Searching over 5,500,000 cases.


searching
Buy This Entire Record For $7.95

Download the entire decision to receive the complete text, official citation,
docket number, dissents and concurrences, and footnotes for this case.

Learn more about what you receive with purchase of this case.

United States v. Landa

United States District Court, E.D. California

July 11, 2019

UNITED STATES OF AMERICA, Plaintiff,
v.
OSCAR DIAZ LANDA, Defendant and Judgment Debtor. TECHNOLOGY CREDIT UNION, and its Successors and Assignees, Garnishee.

          FINDINGS AND RECOMMENDATIONS REGARDING REQUEST FOR FINAL GARNISHMENT ORDER ORDER REQUIRING THE UNITED STATES TO SERVE A COPY OF THE FINDINGS AND RECOMMENDATIONS (DOC. NO. 15) FOURTEEN-DAY DEADLINE

          BARBARA A. MCAULIFFE UNITED STATES MAGISTRATE JUDGE

         Currently pending before the Court is the United States' request for findings and recommendations regarding issuance of a final garnishment order (the “Application”) against the non-exempt property and accounts that defendant Oscar Diaz Landa (“Defendant”) maintains with garnishee Technology Credit Union (the “Garnishee”). (Doc. No. 15.) The matter was referred to the undersigned pursuant to 28 U.S.C. § 636(b)(1)(B) and Local Rule 302(c)(7).

         I. BACKGROUND

         On January 17, 2017, pursuant to a plea agreement with the United States, Defendant entered a plea of guilty to count one of an indictment charging him with conspiracy to commit mail fraud. United States v. Rivas, et al., No. 1:15-cr-00233-DAD-BAM, Doc. No. 118. On May 3, 2017, the Court sentenced Defendant to six months of custody and thirty-six months of supervised release and further ordered Defendant to pay a statutory assessment of $100.00 and $257, 325.90 in restitution. Id. at Doc. No. 150.

         In an attempt to collect the restitution and special assessment owed, the United States filed an application for a writ of continuing garnishment for bank accounts at Technology Credit Union in which Defendant has an interest. (Doc. No. 1.) The Clerk of Court issued the writ of garnishment on April 5, 2018. (Doc. No. 2.) The United States subsequently served the Garnishee, Defendant, and his spouse Julia Gonzalez Luna with copies of the writ and related documents. (Doc. Nos. 3, 6, 12.) The documents served on Defendant and Julia Gonzalez Luna advised them, among other things, of their rights to claim exemptions to garnishment and request a hearing on their claims, request a hearing to quash the writ, and/or object to the Garnishee's answer of garnishee (the “Answer”) and request a hearing thereon. (Id.)

         The Garnishee filed its acknowledgement of service and Answer on April 11, 2018, identifying two checking accounts and two savings accounts in which Defendant maintains an interest. (Doc. No. 8.) The Answer further identified Julia Gonzalez Luna as the joint owner of one checking account and one savings account in which Defendant maintains an interest. (Id.) The Garnishee served the answer on Defendant and Julia Gonzalez Luna on April 10, 2018, and the United States again served the Answer on Defendant on May 4, 2018. (Doc Nos. 8, 12.) The United States now seeks a final order of garnishment pursuant to section 3205(c)(7) of the Federal Debt Collections Procedure Act (“FDCPA”), 28 U.S.C. §§ 3001, et seq., requiring the Garnishee to liquidate and pay to the Clerk of Court the contents of Defendant's individual bank accounts as well as those he maintains jointly with his spouse, Julia Gonzales Luna, in order to partially satisfy Defendant's unpaid restitution order. (Doc. No. 15.)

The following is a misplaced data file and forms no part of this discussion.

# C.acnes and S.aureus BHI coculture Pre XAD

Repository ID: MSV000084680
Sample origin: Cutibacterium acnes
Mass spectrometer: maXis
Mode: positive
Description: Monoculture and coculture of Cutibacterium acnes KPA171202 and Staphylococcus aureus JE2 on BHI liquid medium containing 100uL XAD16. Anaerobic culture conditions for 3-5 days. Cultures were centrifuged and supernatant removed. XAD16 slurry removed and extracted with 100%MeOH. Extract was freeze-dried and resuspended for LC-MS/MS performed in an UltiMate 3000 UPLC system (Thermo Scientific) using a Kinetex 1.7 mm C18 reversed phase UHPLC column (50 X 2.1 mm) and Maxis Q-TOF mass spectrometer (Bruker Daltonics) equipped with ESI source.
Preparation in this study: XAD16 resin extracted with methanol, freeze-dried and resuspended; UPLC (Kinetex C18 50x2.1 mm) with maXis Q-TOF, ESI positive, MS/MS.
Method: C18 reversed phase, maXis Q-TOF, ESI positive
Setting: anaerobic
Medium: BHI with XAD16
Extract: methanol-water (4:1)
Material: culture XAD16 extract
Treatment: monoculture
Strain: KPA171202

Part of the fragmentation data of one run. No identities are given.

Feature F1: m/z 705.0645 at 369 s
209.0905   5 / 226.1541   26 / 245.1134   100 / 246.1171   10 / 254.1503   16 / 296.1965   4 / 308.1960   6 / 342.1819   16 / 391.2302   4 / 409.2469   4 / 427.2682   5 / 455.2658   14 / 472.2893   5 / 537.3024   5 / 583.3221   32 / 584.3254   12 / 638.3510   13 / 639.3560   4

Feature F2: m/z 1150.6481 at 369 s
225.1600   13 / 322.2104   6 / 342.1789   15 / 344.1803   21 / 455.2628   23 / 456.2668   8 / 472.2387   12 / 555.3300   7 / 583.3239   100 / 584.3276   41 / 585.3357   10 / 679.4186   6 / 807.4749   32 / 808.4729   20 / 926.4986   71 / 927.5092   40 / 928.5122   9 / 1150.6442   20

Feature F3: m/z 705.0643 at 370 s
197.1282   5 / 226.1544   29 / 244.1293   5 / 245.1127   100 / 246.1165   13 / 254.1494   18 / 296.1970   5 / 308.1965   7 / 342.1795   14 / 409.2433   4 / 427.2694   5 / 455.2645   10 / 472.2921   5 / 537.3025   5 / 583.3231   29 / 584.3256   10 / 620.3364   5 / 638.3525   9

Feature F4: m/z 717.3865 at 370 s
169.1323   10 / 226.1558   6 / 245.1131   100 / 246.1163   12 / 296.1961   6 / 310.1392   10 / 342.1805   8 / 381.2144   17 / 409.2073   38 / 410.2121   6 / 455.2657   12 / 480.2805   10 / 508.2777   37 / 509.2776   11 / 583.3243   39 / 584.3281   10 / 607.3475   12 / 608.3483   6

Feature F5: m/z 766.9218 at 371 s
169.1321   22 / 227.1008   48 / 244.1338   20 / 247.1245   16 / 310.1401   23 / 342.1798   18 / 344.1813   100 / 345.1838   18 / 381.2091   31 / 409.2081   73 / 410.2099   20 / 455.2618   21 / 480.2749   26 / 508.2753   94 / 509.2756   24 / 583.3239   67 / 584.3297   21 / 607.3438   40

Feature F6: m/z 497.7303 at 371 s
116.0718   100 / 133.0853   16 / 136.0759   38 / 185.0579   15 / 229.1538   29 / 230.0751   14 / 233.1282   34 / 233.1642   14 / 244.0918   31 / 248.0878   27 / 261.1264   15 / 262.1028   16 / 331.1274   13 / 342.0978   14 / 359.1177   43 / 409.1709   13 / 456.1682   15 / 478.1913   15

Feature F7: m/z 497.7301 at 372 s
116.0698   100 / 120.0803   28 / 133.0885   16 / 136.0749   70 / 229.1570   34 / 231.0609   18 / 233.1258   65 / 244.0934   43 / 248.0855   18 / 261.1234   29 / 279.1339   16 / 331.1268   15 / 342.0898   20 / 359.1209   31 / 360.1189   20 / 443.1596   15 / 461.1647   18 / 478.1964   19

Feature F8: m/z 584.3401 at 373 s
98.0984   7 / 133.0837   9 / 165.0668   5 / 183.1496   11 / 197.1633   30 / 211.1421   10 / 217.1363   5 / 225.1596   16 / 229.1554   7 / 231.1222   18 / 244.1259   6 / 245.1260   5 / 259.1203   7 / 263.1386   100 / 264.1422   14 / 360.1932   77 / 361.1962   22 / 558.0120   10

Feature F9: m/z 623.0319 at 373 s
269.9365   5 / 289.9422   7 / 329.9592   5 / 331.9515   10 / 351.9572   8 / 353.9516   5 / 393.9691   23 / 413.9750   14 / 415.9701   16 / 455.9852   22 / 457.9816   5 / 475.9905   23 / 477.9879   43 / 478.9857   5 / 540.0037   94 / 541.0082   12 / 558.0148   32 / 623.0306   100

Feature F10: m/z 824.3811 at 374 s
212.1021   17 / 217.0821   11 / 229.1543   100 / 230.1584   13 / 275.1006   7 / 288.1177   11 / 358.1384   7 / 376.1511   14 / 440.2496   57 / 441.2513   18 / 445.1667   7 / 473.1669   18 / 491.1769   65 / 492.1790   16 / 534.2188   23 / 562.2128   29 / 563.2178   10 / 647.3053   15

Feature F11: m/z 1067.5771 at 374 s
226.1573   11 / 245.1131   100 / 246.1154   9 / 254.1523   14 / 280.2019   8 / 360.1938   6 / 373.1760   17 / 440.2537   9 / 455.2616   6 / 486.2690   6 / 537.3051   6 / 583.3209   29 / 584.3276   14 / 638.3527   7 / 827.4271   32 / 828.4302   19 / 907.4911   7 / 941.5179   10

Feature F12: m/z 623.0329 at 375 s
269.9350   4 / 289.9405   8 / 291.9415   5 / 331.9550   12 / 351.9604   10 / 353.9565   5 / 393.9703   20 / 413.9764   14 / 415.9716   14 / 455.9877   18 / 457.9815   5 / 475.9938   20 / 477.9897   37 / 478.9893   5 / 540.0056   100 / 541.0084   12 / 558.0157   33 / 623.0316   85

II. DISCUSSION

         The Mandatory Victims Restitution Act (“MVPA”) makes restitution mandatory for certain crimes, including mail fraud. See 18 U.S.C. §§ 1341, 3663A(a)(1), (c)(1)(A)(ii). Pursuant to the MVPA, the United States may enforce a judgment imposing a fine, including restitution, in accordance with the practices and procedures for enforcing a civil judgment under the FDCPA. United States v. Mays, 430 F.3d 963, 965, n.2 (9th Cir. 2005). The FDCPA sets forth the “exclusive civil procedures for the United States . . . to recover a judgment on. . . an amount that is owing to the United States on account of . . . restitution.” Id. at 965.

         The FDCPA permits the Court to “issue a writ of garnishment against property (including nonexempt disposable earnings) in which the debtor has a substantial nonexempt interest and which is in the possession, custody, or control of a person other than the debtor, in order to satisfy the judgment against the debtor.” 28 U.S.C. § 3205(a). Property is defined under the FDCPA to include, in relevant part, “any present or future interest, whether legal or equitable, in real, personal . . ., or mixed property, tangible or intangible, vested or contingent, wherever located and however held (including community property and property held in trust . . .)[.]” 28 U.S.C. § 3002(12). The government is required by the FDCPA to provide the judgment debtor with notice of the commencement of garnishment proceedings. 28 U.S.C. § 3202(b). The judgment debtor then has twenty days after receipt of the notice to request a hearing. 28 U.S.C. § 3202(b). After the garnishee files an answer, and if no hearing is requested within the required time period, the Court must promptly enter an order directing the garnishee as to the disposition of the judgment debtor's property. 28 U.S.C. § 3205(c)(7).